About Ron Whitehead: Kentucky Legend & Poet First: It is hard living the life of just one poet at times. Always a rush of creativity and ideas to try and stay stabilized, is not always the easiest task. So, what would you do if you have lived the life of 1,000 poets? Ask Ron Whitehead A Kentucky born, and current Beat Poet Laureate of Kentucky for the years of 2019-2021. *note* as I was putting together the first edition of the Fevers of the Mind Anthology Mr. Whitehead was the first ever Writer from the United States to represent as a writer-in-residence in Tartu, Estonia as part of an International Literature residency program. Ron has been a poet, a professor at several universities, has held lectures, workshops, has founded a music & poetry marathon called "The Insomniacathon" which is perfect for all sleep deprived poetry-eaters. For endless inspiration, just attend an Insomniacathon, and walk into a new world where words are the images, and the world outside becomes silent. Ron has produced the official Hunter S. Thompson tribute. Ron knew Hunter S. Thompson & has many stories about hanging out with him and other poets from the Beat Generation and beyond. Ron Whitehead is not just a poet, he is a lead man of "The Storm Generation Band" a band with him chanting out his poetry & lyrics. You can see him at big festivals, or you might see him at a small bar or coffeehouse in a small Mid-Western city like Evansville, Indiana. That is where I met and listened to Ron's poetry. He appeared humble, generous, kind, helpful and poetry driven in messages to inspire for a better world. his website is www.tappingmyownphone.com Excerpts from an Interview with Ron Whitehead (2019): Q: Hi Ron, Thanks for granting me this interview for Fevers of the Mind Poetry & Art Digest. First off, I without all the merits that you have see many parallels in our poetry upbringing. I grew up in a town (not a farm however) in Western Kentucky in Webster County. My father & grandfather grew up on the farms of Kentucky, and I'd always hear the stories. I lived a small amount of time in the city of New Orleans in my early twenties. Maybe, this is where most of the parallels end. You have lived most of your life in Kentucky, so what about Kentucky do you love? Ron: Hello David. I come from a long line of farmers, coal miners, and strong women. I grew up on a beautiful old ramshackle Kentucky farm. A wild nature boy, when I finished my chores, I roamed the dirt roads, the rolling hills, and the woods. I love Kentucky. It's in my DNA. I've lived and traveled all over the world and wherever I go I preach the Kentucky Gospel. There's no place on earth like Kentucky. Kentucky is the land of freedom fighters and original independent creative artists! It is my land, the land I love. Q: What influences do you attribute most from having lived in Kentucky? When traveling to other states & countries do you ever run into people that put a stigma on Kentucky, and make unnecessary assumptions about the state? Ron: When I arrived at the University of Oxford, for studies at the International Graduate School, and knocked the Head of English Literature Valentine Cunningham's door we shook hands, exchanged names, he looked down at my feet, looked back up and said "I didn't know people from Kentucky wore shoes." I stared deep into his eyes and laughing I said "Haha, A smartass. We'll get along great." And we did. ...... Q: After many awards, honors, years of teaching, writing, What would you consider to be the most rewarding? Ron: All of it. I love and embrace in all of its terrible beauty. Q: You have edited works of many poets. Whom in particular did you say WOW to, when you were asked to edit their works? Ron: I never imagined I would edit and publish so many of the world's leading poets, writers, musicians, cultural figures. Lordy, the list is too long to mention here. I edited William S. Burroughs' Remembering Jack Kerouac from prose to poem form and published it. He gave me permission to publish the prose piece, but we hadn't discussed transforming it into a poem, which I did so I could include it in my Published in Heaven Poster series. Burroughs asked me to get a photo from Allen Ginsberg, which I did. When I shipped Burroughs his copies on the poster I was sweating, worried he'd be pissed, maybe even ask me to recall the posters. He loved them. Whew. Major relief! Q: What is a classic story you could tell, in which you had a long night hanging with Hunter S. Thompson, Gregory Corso, or Allen Ginsberg? Ron: Oh God! Too many stories, about all three of them. One night, after driving 24 hours non-stop from Kentucky to Owl Farm, Woody Creek, outside Aspen, Colorado, I'm standing in the kitchen with Hunter S. Thompson. He's signing Published in Heaven Posters of He Was a Crook, his Nixon obituary. I told him I was driving straight on, after my visit with him, to San Francisco to have dinner the next night with my friend Lawrence Ferlinghetti. Hunter became reflective and started talking about Ferlinghetti and how much he liked and respected him. He said "I'll write a message on one of the posters for Lawrence and you give it to him tomorrow, Okay?" I said "Okay." Hunter was a deeply reflective person. Despite his sometimes fierceness, he had the soul of a poet. Q: How long have you been doing Insomniacathons & also can you tell the readers about Gonzofest in Louisville during the Summer. ... Ron: Kent Fielding and I produced the first ever 24-hour non-stop music & poetry Insomniacathon in 1993 at Twice Told Coffeehouse on Bardstown Road in Louisville, Kentucky. I produced many after that, with Kent, Doug Brinkley, Andy Cook, and others. .... Gonzofest is a celebration of life and work of Louisville native son Hunter S. Thompson. On December 12, 1996 I produced the Official Hunter S. Thompson tribute, at Memorial Auditorium in Louisville. I brought in Hunter, his mother Virginia, his son Juan, Johnny Depp, Warren Zevon, Douglas Brinkley, David Amram, Roxanne Pulitzer, and a host of others. It was an amazing 4-hour event. The Insomniacathons and Gonzofests are filled with creative energies and expressions. Being part of them always inspires me to create new work. And, from what folks have shared with me, the creative spirit is contagious. Q: How do you find time to do all that you do and have done & still be generous enough to answer questions for a small publication like this? Ron: I was born with a high metabolism. I love collaborating with folks all over the world. Boredom is my greatest enemy. Having several creative projects going on simultaneously helps me stay healthy. New creative work inspires new creative work. Mama and Daddy taught me not to look up to or down to anyone. We're al in this together, eye to eye, shoulder to shoulder. When one of us is lifted up we are all lifted up. Thanks Ron, for taking time out of your very busy schedule and answering my interview questions.... Ron: Thank you David! See you at Gonzofest!! Ron Whitehead bio & links: https://en.wikipedia.org/wiki/Ron_Whitehead https://www.outlawpoet.movie/ron-whitehead https://www.youtube.com/watch?v=7mDPdYrjSN4 http://gonzotoday.com/author/ron-whiehead/ links to his books on Amazon: https://www.amazon.com/s?k=ron+whitehead&ref=nb_sb_noss https://www.amazon.com/View-Lawrence-Ferlinghettis-Bathroom-Window/dp/1732209715/ref=sr_1_3?dchild=1&keywords=ron+whitehead&qid=1621453356&sr=8-3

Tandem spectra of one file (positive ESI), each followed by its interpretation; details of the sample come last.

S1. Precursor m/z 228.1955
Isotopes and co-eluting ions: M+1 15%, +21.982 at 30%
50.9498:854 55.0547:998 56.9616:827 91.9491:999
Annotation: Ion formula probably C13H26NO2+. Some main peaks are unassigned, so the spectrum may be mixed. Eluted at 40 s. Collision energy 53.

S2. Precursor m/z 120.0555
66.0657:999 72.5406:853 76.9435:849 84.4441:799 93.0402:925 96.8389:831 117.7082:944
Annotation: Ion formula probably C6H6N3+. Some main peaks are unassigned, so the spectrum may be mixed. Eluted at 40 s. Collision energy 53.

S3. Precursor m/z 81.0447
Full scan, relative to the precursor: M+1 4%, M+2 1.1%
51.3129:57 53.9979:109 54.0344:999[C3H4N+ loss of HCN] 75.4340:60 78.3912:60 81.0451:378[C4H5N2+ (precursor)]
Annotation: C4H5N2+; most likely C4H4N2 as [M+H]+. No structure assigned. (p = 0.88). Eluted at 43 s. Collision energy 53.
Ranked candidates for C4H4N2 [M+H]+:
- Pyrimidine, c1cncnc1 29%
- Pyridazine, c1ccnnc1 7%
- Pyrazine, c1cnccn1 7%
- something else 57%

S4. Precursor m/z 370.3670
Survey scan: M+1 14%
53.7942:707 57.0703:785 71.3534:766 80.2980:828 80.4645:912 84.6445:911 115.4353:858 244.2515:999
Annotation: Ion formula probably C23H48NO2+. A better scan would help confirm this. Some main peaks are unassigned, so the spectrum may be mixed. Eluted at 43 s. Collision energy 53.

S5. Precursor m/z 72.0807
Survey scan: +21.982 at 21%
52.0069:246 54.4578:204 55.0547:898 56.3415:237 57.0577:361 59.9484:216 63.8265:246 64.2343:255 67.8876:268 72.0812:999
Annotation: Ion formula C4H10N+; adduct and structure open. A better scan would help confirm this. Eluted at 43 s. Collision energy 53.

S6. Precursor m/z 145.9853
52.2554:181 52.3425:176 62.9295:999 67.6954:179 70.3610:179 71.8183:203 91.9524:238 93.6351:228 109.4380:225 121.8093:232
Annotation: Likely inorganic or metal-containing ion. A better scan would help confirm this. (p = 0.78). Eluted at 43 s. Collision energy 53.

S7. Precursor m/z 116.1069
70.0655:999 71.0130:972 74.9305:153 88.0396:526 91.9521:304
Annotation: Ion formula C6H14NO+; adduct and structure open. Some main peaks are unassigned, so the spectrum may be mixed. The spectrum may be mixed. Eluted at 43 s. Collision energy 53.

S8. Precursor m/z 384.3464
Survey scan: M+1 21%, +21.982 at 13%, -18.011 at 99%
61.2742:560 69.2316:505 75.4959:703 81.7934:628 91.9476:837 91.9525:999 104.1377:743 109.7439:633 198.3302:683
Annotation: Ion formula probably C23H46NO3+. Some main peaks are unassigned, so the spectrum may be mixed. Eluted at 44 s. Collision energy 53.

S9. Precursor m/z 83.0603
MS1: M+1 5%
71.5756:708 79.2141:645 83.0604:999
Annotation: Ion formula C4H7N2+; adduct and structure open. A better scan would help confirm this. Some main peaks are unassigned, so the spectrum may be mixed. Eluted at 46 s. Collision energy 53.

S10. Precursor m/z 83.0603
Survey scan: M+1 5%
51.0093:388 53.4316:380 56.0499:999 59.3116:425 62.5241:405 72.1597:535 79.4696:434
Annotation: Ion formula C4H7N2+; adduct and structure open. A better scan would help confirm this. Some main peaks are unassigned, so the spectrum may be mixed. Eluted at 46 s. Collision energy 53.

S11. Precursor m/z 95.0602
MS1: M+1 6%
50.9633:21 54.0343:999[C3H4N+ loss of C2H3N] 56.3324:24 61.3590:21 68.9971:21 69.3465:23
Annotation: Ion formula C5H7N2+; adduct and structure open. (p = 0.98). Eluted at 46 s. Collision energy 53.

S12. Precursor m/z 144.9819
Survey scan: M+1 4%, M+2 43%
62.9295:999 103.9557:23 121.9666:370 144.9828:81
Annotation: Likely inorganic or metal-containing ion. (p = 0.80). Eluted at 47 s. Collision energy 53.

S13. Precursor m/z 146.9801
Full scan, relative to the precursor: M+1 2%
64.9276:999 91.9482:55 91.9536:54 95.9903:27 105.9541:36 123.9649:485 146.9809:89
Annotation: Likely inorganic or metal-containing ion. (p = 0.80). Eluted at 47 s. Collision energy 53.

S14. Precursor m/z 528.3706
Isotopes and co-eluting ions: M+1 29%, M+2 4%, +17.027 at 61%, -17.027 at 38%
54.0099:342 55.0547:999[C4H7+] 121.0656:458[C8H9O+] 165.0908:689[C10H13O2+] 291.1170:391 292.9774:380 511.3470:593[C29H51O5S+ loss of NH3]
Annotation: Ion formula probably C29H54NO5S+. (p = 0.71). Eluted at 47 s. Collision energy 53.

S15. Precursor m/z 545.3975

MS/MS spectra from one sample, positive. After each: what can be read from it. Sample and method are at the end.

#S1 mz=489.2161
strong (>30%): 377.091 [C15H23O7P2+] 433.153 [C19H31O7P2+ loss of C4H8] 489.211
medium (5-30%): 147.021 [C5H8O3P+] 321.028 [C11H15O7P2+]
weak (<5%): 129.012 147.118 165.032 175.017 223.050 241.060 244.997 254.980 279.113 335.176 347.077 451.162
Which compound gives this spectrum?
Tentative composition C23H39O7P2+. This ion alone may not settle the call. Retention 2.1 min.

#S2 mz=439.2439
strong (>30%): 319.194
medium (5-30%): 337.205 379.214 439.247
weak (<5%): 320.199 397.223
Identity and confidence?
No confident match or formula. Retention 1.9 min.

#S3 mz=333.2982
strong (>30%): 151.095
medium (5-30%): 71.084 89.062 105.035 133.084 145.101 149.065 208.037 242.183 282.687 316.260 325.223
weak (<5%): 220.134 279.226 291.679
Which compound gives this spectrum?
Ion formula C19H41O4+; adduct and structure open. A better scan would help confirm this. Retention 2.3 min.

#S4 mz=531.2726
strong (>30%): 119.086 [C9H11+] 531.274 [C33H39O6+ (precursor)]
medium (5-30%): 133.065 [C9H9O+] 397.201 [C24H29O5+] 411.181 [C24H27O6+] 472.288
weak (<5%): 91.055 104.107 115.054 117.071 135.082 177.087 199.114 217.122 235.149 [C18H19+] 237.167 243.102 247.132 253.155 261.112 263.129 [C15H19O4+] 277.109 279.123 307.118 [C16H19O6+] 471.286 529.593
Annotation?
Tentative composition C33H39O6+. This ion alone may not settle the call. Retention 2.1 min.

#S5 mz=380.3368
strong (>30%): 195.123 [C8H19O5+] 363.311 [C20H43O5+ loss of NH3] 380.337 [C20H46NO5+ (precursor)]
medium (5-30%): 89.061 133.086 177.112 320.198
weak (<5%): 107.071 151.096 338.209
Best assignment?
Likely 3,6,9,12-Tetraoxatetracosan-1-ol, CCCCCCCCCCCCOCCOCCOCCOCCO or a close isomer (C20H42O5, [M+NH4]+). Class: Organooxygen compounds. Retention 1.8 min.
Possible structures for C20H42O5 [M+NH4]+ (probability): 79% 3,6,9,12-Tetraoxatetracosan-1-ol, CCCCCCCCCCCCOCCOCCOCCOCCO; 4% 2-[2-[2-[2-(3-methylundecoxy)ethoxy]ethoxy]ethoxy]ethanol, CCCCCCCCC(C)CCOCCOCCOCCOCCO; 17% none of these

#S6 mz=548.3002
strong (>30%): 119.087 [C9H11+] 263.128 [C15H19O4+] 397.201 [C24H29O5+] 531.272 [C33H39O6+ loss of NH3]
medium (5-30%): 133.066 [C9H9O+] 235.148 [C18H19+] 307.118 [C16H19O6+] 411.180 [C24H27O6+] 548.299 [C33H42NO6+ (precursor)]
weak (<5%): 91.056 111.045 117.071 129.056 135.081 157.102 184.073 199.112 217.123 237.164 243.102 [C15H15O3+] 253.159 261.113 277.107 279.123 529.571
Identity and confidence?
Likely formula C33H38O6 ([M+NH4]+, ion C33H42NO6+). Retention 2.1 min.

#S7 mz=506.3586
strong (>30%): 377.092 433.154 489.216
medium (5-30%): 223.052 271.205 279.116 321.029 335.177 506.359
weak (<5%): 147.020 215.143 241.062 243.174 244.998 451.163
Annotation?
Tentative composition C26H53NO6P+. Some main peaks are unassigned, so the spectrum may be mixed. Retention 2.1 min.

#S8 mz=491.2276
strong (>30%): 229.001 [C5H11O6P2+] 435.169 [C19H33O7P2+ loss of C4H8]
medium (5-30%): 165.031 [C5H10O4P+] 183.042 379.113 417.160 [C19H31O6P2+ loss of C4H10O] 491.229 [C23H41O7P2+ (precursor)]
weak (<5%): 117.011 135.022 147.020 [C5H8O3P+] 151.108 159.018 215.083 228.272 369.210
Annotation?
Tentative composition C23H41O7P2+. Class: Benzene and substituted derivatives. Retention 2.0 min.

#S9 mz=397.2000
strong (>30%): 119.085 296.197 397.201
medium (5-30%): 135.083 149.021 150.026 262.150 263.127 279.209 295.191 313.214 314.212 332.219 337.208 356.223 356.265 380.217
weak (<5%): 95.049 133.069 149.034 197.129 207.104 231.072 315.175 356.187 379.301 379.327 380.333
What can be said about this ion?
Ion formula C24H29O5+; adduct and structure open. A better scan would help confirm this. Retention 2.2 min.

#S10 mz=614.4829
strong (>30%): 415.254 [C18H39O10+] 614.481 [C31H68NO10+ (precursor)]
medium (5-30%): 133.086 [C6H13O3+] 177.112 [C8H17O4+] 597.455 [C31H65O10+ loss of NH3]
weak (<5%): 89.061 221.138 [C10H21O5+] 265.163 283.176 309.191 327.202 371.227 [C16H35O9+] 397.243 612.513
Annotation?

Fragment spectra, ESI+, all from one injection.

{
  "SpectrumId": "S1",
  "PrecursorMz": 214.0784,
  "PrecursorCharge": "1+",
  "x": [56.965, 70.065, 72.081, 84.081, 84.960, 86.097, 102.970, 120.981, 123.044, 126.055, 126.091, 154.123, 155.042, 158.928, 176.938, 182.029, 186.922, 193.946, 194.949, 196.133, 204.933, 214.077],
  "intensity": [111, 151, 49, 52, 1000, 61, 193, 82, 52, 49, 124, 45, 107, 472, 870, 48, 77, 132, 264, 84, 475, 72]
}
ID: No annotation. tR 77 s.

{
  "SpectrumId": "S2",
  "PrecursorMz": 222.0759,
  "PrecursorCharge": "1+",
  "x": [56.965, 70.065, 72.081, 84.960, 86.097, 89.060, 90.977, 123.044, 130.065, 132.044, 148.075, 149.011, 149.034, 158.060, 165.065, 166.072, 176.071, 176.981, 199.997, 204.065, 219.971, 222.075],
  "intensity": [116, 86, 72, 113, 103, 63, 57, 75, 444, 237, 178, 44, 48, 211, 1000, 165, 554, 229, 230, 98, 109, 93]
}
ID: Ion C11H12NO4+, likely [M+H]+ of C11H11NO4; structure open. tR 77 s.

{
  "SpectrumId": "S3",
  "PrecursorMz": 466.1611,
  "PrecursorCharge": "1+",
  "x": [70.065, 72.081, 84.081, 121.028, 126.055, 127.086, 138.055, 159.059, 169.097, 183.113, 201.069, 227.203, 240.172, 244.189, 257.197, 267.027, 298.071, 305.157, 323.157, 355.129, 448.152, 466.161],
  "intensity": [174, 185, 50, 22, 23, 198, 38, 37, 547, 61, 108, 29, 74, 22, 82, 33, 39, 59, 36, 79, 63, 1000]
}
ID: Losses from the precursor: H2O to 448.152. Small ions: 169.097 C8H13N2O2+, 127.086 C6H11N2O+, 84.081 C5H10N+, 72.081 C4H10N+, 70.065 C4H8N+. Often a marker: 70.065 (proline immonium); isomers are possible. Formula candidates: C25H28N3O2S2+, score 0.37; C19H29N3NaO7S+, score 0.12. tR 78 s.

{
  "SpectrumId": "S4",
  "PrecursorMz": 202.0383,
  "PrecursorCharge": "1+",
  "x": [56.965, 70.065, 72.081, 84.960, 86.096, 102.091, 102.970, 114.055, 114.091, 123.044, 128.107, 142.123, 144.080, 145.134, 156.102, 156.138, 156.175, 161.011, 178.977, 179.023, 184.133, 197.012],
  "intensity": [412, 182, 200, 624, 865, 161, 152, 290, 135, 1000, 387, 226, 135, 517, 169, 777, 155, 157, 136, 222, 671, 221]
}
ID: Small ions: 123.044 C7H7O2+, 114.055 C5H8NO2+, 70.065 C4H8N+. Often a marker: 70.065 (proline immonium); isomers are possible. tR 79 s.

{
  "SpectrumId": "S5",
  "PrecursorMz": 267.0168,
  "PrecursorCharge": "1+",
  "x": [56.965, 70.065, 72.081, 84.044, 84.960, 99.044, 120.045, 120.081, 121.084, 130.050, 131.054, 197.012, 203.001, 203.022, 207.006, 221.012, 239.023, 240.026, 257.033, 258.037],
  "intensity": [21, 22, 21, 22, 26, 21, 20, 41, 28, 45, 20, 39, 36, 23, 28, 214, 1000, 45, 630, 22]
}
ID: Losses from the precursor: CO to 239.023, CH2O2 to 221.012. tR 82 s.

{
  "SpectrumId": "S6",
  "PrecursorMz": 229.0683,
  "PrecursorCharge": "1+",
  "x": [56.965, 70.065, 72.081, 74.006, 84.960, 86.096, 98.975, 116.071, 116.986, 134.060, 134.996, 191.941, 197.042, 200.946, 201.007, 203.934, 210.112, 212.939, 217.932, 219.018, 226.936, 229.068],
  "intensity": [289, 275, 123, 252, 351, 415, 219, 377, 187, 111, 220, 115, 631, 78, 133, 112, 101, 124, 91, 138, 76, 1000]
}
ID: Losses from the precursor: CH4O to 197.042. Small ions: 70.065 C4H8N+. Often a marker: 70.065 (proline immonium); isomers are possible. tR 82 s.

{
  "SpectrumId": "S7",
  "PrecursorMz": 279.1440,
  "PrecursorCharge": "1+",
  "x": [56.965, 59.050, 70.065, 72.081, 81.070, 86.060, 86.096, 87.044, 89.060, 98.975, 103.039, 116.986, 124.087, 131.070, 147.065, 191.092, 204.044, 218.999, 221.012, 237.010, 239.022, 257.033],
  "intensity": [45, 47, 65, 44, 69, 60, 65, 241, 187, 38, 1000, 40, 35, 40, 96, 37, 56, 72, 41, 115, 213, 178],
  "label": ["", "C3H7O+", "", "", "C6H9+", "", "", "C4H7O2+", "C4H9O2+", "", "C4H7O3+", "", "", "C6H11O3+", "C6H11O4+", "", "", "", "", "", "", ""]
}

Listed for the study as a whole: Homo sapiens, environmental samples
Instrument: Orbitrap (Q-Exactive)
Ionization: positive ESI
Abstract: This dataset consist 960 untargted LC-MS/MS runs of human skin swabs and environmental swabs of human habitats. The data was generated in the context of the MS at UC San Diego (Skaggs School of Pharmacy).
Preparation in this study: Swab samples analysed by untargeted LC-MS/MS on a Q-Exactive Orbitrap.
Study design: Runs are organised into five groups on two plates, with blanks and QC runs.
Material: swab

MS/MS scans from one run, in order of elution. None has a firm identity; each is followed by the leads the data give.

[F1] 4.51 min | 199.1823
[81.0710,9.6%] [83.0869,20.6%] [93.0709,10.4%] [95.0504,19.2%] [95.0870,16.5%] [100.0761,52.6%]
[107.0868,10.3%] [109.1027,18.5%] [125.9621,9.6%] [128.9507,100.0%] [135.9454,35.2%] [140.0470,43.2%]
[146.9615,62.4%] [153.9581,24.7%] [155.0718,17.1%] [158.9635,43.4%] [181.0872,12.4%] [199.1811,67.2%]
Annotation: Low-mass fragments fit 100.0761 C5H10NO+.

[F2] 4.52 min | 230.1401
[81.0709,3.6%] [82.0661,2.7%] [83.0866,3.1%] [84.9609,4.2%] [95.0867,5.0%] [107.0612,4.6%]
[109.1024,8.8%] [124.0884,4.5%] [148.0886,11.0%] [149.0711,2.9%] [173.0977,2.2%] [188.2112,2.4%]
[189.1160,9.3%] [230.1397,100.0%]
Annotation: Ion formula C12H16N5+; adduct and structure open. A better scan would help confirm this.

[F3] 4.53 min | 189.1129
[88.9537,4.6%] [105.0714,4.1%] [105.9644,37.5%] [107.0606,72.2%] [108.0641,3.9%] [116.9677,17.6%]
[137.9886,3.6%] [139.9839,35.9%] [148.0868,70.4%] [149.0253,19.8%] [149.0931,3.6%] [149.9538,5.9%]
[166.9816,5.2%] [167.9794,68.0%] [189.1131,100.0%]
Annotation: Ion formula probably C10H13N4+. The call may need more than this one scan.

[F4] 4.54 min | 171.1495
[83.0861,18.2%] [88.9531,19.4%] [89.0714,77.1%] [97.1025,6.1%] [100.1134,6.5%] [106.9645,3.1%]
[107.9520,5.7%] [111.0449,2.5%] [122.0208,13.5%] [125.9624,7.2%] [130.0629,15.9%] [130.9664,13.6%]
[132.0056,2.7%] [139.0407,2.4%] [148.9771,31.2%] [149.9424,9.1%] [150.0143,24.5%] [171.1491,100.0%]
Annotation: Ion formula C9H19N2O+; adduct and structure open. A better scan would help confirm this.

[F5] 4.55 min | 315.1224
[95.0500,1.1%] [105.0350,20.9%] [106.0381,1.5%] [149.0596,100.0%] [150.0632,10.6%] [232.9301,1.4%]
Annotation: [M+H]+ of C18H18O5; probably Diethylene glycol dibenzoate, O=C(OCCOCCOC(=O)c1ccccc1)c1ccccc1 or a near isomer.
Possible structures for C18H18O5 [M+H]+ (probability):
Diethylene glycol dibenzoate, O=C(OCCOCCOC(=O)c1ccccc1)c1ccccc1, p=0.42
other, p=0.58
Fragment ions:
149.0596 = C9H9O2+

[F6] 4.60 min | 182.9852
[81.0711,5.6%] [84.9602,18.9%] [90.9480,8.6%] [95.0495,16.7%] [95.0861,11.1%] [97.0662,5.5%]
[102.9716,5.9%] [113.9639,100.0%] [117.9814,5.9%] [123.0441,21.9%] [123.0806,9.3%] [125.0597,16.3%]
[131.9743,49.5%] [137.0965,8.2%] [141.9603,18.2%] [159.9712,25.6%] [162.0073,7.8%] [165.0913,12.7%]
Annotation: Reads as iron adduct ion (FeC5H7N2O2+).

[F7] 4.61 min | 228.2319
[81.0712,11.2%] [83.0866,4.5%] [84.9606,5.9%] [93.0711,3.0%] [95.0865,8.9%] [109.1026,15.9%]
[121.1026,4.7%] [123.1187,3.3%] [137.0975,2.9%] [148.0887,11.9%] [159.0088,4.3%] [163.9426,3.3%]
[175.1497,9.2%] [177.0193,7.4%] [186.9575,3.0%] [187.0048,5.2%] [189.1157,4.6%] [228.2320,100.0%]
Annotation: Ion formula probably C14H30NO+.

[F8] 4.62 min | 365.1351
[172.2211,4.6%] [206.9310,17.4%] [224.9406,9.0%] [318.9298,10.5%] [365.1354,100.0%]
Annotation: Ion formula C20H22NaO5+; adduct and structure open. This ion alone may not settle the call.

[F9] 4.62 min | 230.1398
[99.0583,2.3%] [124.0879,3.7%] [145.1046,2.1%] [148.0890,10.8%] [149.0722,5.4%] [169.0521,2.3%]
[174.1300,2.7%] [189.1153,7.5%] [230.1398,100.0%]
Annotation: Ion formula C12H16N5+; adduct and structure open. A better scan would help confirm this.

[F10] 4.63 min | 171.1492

Book of Longing Even before I began to write poetry I spoke to blue, sat in my garden reading his 'Book of Longing, ' 'This Isn't China' 'Now In my Room' spoke to blue white sky of Forget-me-Not, 'How Could I Have Doubted' recited his words to birds, bluetit, chaffinch, blackbird, 'You'd Sing Too' early spring, chill in the air, a sea of bluebells sway in wood left of my house, delicate petals tended with care wished for myself, still do, 'If I Could Help You' wild blue geranium wave in breeze, sun breaking through cloud, shimmering shades of cobalt, 'A Thousand Kisses Deep' light penetrates blue mop head hydrangea, azure aubrietia, my garden alive in chorus, 'Dance me to the end of Love' whisper to ethereal ears, if I could be anything in this moment, other than you my beautiful blue I would be his poem, one of his songs, and he would sing me. Bio from Avalanches in Poetry (2019) Attracta Fahy's background is Nursing/Social Care. She works as a Psychotherapist, lives in Co. Galway, and has three children. She completed her MA in Writing NUIG in 2017, and participates in Over the Edge poetry workshops. Her poems have been published in Banshee, Poetry Ireland Review, Poethead, Orbis, Impspired, Honest Ulsterman, The Cormorant, and several other magazines and journals at home and abroad. She has been included in the Blue Nib Anthology, shortlisted for 2018 Over the Edge New Writer of the Year, and a Blue Nib nominee for Pushcart.